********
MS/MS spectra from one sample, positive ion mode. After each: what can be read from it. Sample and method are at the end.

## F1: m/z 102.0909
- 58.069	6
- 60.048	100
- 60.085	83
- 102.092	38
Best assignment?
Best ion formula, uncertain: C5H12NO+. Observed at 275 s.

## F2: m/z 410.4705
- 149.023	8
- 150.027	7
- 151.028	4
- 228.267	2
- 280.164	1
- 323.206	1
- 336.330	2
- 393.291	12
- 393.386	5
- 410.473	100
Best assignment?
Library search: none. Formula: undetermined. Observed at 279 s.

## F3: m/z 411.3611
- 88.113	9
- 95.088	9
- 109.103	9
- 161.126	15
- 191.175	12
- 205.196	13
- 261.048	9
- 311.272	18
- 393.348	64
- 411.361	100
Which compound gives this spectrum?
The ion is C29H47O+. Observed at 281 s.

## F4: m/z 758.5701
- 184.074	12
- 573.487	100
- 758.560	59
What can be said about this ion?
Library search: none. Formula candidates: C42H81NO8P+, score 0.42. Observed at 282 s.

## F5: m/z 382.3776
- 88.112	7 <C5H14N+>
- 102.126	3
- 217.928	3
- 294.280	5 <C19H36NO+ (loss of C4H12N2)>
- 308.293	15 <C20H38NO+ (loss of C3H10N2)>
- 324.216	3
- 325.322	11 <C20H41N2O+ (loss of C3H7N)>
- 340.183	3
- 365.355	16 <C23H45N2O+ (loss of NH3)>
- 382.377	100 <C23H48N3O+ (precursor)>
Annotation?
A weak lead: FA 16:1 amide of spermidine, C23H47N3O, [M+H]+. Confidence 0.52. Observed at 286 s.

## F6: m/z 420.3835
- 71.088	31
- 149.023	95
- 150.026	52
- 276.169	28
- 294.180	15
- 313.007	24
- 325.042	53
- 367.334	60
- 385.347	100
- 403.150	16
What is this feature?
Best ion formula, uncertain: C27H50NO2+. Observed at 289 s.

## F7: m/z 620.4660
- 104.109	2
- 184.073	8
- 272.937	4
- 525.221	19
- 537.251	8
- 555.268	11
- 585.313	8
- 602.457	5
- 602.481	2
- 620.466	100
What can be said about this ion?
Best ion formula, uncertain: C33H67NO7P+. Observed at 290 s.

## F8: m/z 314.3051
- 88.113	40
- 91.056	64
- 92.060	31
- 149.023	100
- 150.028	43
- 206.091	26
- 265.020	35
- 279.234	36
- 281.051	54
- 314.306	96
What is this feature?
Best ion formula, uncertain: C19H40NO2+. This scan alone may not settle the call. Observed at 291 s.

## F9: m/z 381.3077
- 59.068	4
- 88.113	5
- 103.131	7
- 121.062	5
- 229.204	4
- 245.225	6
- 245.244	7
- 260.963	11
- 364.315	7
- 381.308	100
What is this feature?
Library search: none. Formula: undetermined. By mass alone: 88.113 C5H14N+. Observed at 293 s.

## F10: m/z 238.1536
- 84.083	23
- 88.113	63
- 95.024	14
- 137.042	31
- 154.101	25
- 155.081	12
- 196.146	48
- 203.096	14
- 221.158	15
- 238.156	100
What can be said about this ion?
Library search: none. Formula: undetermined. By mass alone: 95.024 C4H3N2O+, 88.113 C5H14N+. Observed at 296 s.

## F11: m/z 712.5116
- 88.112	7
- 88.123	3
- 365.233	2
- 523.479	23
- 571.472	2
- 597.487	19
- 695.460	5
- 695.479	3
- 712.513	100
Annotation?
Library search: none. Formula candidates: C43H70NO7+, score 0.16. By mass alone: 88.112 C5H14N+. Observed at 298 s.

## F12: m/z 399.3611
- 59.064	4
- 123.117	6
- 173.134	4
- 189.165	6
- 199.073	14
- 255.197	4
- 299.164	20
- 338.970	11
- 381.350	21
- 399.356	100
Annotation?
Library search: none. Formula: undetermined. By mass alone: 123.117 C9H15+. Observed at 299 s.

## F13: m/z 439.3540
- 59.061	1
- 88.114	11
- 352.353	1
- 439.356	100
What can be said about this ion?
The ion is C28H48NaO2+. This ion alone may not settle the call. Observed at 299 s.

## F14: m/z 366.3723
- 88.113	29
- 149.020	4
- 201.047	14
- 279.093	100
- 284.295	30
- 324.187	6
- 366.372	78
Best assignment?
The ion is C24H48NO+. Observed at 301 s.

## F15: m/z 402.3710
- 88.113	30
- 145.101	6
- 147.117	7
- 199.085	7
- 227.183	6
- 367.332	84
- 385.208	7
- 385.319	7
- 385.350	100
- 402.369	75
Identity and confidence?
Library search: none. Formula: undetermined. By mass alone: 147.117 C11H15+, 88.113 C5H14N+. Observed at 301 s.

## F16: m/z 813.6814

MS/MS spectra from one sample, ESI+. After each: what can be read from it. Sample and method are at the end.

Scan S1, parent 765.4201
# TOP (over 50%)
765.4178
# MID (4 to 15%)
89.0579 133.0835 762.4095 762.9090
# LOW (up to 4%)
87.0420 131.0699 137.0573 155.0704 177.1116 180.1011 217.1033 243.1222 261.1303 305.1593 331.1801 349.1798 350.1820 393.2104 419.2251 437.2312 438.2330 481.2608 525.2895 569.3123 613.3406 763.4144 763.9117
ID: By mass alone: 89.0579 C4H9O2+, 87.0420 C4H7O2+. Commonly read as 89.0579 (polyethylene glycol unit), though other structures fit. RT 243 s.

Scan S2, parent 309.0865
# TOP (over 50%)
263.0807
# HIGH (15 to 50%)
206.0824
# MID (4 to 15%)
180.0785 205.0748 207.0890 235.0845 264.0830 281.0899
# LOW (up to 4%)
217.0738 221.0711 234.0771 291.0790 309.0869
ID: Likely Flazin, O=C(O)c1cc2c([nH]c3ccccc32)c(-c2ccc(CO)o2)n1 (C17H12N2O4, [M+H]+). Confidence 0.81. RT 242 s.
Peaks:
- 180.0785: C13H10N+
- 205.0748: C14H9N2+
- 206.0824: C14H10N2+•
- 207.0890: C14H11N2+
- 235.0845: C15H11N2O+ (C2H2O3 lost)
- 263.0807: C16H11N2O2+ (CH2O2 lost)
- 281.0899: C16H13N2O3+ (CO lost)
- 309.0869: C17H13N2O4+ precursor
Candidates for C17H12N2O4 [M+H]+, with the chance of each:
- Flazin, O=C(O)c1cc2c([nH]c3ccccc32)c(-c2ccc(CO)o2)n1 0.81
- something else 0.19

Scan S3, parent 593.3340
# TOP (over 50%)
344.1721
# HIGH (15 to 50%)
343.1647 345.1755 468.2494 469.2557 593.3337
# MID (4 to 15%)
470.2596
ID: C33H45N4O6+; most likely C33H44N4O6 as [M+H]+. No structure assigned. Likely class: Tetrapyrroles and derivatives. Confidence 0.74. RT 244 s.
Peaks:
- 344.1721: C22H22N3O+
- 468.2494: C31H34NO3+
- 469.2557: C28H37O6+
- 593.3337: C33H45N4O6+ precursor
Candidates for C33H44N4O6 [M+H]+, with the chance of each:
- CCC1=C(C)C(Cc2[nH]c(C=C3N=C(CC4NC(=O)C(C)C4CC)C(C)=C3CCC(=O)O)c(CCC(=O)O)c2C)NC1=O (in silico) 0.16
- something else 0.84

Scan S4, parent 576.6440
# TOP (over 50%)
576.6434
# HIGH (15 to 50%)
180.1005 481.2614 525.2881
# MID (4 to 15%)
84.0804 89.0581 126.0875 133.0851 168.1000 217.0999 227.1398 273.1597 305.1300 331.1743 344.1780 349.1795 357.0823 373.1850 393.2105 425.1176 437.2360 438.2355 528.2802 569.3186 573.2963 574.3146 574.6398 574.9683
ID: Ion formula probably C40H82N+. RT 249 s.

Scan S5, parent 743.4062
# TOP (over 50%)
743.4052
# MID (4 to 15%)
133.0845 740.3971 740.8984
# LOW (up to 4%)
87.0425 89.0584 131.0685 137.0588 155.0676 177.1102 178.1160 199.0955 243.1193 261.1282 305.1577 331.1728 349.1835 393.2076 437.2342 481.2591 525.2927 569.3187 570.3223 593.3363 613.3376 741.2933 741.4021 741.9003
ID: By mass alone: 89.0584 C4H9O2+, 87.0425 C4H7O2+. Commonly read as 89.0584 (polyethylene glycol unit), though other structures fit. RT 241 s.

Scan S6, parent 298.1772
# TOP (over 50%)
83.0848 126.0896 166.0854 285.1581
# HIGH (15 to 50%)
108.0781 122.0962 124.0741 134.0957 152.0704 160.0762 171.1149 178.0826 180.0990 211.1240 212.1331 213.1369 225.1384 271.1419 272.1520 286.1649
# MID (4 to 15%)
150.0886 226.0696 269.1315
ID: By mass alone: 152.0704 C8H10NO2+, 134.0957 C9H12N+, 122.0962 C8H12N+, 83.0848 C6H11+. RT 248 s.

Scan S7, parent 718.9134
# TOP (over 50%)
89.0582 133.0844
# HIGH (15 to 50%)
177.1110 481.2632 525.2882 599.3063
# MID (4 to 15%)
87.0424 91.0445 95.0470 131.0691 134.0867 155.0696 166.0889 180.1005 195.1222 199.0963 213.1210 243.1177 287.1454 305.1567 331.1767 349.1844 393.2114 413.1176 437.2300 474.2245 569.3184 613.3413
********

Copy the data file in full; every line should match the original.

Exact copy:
MS/MS spectra from one sample, positive ion mode. After each: what can be read from it. Sample and method are at the end.

## F1: m/z 102.0909
- 58.069	6
- 60.048	100
- 60.085	83
- 102.092	38
Best assignment?
Best ion formula, uncertain: C5H12NO+. Observed at 275 s.

## F2: m/z 410.4705
- 149.023	8
- 150.027	7
- 151.028	4
- 228.267	2
- 280.164	1
- 323.206	1
- 336.330	2
- 393.291	12
- 393.386	5
- 410.473	100
Best assignment?
Library search: none. Formula: undetermined. Observed at 279 s.

## F3: m/z 411.3611
- 88.113	9
- 95.088	9
- 109.103	9
- 161.126	15
- 191.175	12
- 205.196	13
- 261.048	9
- 311.272	18
- 393.348	64
- 411.361	100
Which compound gives this spectrum?
The ion is C29H47O+. Observed at 281 s.

## F4: m/z 758.5701
- 184.074	12
- 573.487	100
- 758.560	59
What can be said about this ion?
Library search: none. Formula candidates: C42H81NO8P+, score 0.42. Observed at 282 s.

## F5: m/z 382.3776
- 88.112	7 <C5H14N+>
- 102.126	3
- 217.928	3
- 294.280	5 <C19H36NO+ (loss of C4H12N2)>
- 308.293	15 <C20H38NO+ (loss of C3H10N2)>
- 324.216	3
- 325.322	11 <C20H41N2O+ (loss of C3H7N)>
- 340.183	3
- 365.355	16 <C23H45N2O+ (loss of NH3)>
- 382.377	100 <C23H48N3O+ (precursor)>
Annotation?
A weak lead: FA 16:1 amide of spermidine, C23H47N3O, [M+H]+. Confidence 0.52. Observed at 286 s.

## F6: m/z 420.3835
- 71.088	31
- 149.023	95
- 150.026	52
- 276.169	28
- 294.180	15
- 313.007	24
- 325.042	53
- 367.334	60
- 385.347	100
- 403.150	16
What is this feature?
Best ion formula, uncertain: C27H50NO2+. Observed at 289 s.

## F7: m/z 620.4660
- 104.109	2
- 184.073	8
- 272.937	4
- 525.221	19
- 537.251	8
- 555.268	11
- 585.313	8
- 602.457	5
- 602.481	2
- 620.466	100
What can be said about this ion?
Best ion formula, uncertain: C33H67NO7P+. Observed at 290 s.

## F8: m/z 314.3051
- 88.113	40
- 91.056	64
- 92.060	31
- 149.023	100
- 150.028	43
- 206.091	26
- 265.020	35
- 279.234	36
- 281.051	54
- 314.306	96
What is this feature?
Best ion formula, uncertain: C19H40NO2+. This scan alone may not settle the call. Observed at 291 s.

## F9: m/z 381.3077
- 59.068	4
- 88.113	5
- 103.131	7
- 121.062	5
- 229.204	4
- 245.225	6
- 245.244	7
- 260.963	11
- 364.315	7
- 381.308	100
What is this feature?
Library search: none. Formula: undetermined. By mass alone: 88.113 C5H14N+. Observed at 293 s.

## F10: m/z 238.1536
- 84.083	23
- 88.113	63
- 95.024	14
- 137.042	31
- 154.101	25
- 155.081	12
- 196.146	48
- 203.096	14
- 221.158	15
- 238.156	100
What can be said about this ion?
Library search: none. Formula: undetermined. By mass alone: 95.024 C4H3N2O+, 88.113 C5H14N+. Observed at 296 s.

## F11: m/z 712.5116
- 88.112	7
- 88.123	3
- 365.233	2
- 523.479	23
- 571.472	2
- 597.487	19
- 695.460	5
- 695.479	3
- 712.513	100
Annotation?
Library search: none. Formula candidates: C43H70NO7+, score 0.16. By mass alone: 88.112 C5H14N+. Observed at 298 s.

## F12: m/z 399.3611
- 59.064	4
- 123.117	6
- 173.134	4
- 189.165	6
- 199.073	14
- 255.197	4
- 299.164	20
- 338.970	11
- 381.350	21
- 399.356	100
Annotation?
Library search: none. Formula: undetermined. By mass alone: 123.117 C9H15+. Observed at 299 s.

## F13: m/z 439.3540
- 59.061	1
- 88.114	11
- 352.353	1
- 439.356	100
What can be said about this ion?
The ion is C28H48NaO2+. This ion alone may not settle the call. Observed at 299 s.

## F14: m/z 366.3723
- 88.113	29
- 149.020	4
- 201.047	14
- 279.093	100
- 284.295	30
- 324.187	6
- 366.372	78
Best assignment?
The ion is C24H48NO+. Observed at 301 s.

## F15: m/z 402.3710
- 88.113	30
- 145.101	6
- 147.117	7
- 199.085	7
- 227.183	6
- 367.332	84
- 385.208	7
- 385.319	7
- 385.350	100
- 402.369	75
Identity and confidence?
Library search: none. Formula: undetermined. By mass alone: 147.117 C11H15+, 88.113 C5H14N+. Observed at 301 s.

## F16: m/z 813.6814

MS/MS spectra from one sample, ESI+. After each: what can be read from it. Sample and method are at the end.

Scan S1, parent 765.4201
# TOP (over 50%)
765.4178
# MID (4 to 15%)
89.0579 133.0835 762.4095 762.9090
# LOW (up to 4%)
87.0420 131.0699 137.0573 155.0704 177.1116 180.1011 217.1033 243.1222 261.1303 305.1593 331.1801 349.1798 350.1820 393.2104 419.2251 437.2312 438.2330 481.2608 525.2895 569.3123 613.3406 763.4144 763.9117
ID: By mass alone: 89.0579 C4H9O2+, 87.0420 C4H7O2+. Commonly read as 89.0579 (polyethylene glycol unit), though other structures fit. RT 243 s.

Scan S2, parent 309.0865
# TOP (over 50%)
263.0807
# HIGH (15 to 50%)
206.0824
# MID (4 to 15%)
180.0785 205.0748 207.0890 235.0845 264.0830 281.0899
# LOW (up to 4%)
217.0738 221.0711 234.0771 291.0790 309.0869
ID: Likely Flazin, O=C(O)c1cc2c([nH]c3ccccc32)c(-c2ccc(CO)o2)n1 (C17H12N2O4, [M+H]+). Confidence 0.81. RT 242 s.
Peaks:
- 180.0785: C13H10N+
- 205.0748: C14H9N2+
- 206.0824: C14H10N2+•
- 207.0890: C14H11N2+
- 235.0845: C15H11N2O+ (C2H2O3 lost)
- 263.0807: C16H11N2O2+ (CH2O2 lost)
- 281.0899: C16H13N2O3+ (CO lost)
- 309.0869: C17H13N2O4+ precursor
Candidates for C17H12N2O4 [M+H]+, with the chance of each:
- Flazin, O=C(O)c1cc2c([nH]c3ccccc32)c(-c2ccc(CO)o2)n1 0.81
- something else 0.19

Scan S3, parent 593.3340
# TOP (over 50%)
344.1721
# HIGH (15 to 50%)
343.1647 345.1755 468.2494 469.2557 593.3337
# MID (4 to 15%)
470.2596
ID: C33H45N4O6+; most likely C33H44N4O6 as [M+H]+. No structure assigned. Likely class: Tetrapyrroles and derivatives. Confidence 0.74. RT 244 s.
Peaks:
- 344.1721: C22H22N3O+
- 468.2494: C31H34NO3+
- 469.2557: C28H37O6+
- 593.3337: C33H45N4O6+ precursor
Candidates for C33H44N4O6 [M+H]+, with the chance of each:
- CCC1=C(C)C(Cc2[nH]c(C=C3N=C(CC4NC(=O)C(C)C4CC)C(C)=C3CCC(=O)O)c(CCC(=O)O)c2C)NC1=O (in silico) 0.16
- something else 0.84

Scan S4, parent 576.6440
# TOP (over 50%)
576.6434
# HIGH (15 to 50%)
180.1005 481.2614 525.2881
# MID (4 to 15%)
84.0804 89.0581 126.0875 133.0851 168.1000 217.0999 227.1398 273.1597 305.1300 331.1743 344.1780 349.1795 357.0823 373.1850 393.2105 425.1176 437.2360 438.2355 528.2802 569.3186 573.2963 574.3146 574.6398 574.9683
ID: Ion formula probably C40H82N+. RT 249 s.

Scan S5, parent 743.4062
# TOP (over 50%)
743.4052
# MID (4 to 15%)
133.0845 740.3971 740.8984
# LOW (up to 4%)
87.0425 89.0584 131.0685 137.0588 155.0676 177.1102 178.1160 199.0955 243.1193 261.1282 305.1577 331.1728 349.1835 393.2076 437.2342 481.2591 525.2927 569.3187 570.3223 593.3363 613.3376 741.2933 741.4021 741.9003
ID: By mass alone: 89.0584 C4H9O2+, 87.0425 C4H7O2+. Commonly read as 89.0584 (polyethylene glycol unit), though other structures fit. RT 241 s.

Scan S6, parent 298.1772
# TOP (over 50%)
83.0848 126.0896 166.0854 285.1581
# HIGH (15 to 50%)
108.0781 122.0962 124.0741 134.0957 152.0704 160.0762 171.1149 178.0826 180.0990 211.1240 212.1331 213.1369 225.1384 271.1419 272.1520 286.1649
# MID (4 to 15%)
150.0886 226.0696 269.1315
ID: By mass alone: 152.0704 C8H10NO2+, 134.0957 C9H12N+, 122.0962 C8H12N+, 83.0848 C6H11+. RT 248 s.

Scan S7, parent 718.9134
# TOP (over 50%)
89.0582 133.0844
# HIGH (15 to 50%)
177.1110 481.2632 525.2882 599.3063
# MID (4 to 15%)
87.0424 91.0445 95.0470 131.0691 134.0867 155.0696 166.0889 180.1005 195.1222 199.0963 213.1210 243.1177 287.1454 305.1567 331.1767 349.1844 393.2114 413.1176 437.2300 474.2245 569.3184 613.3413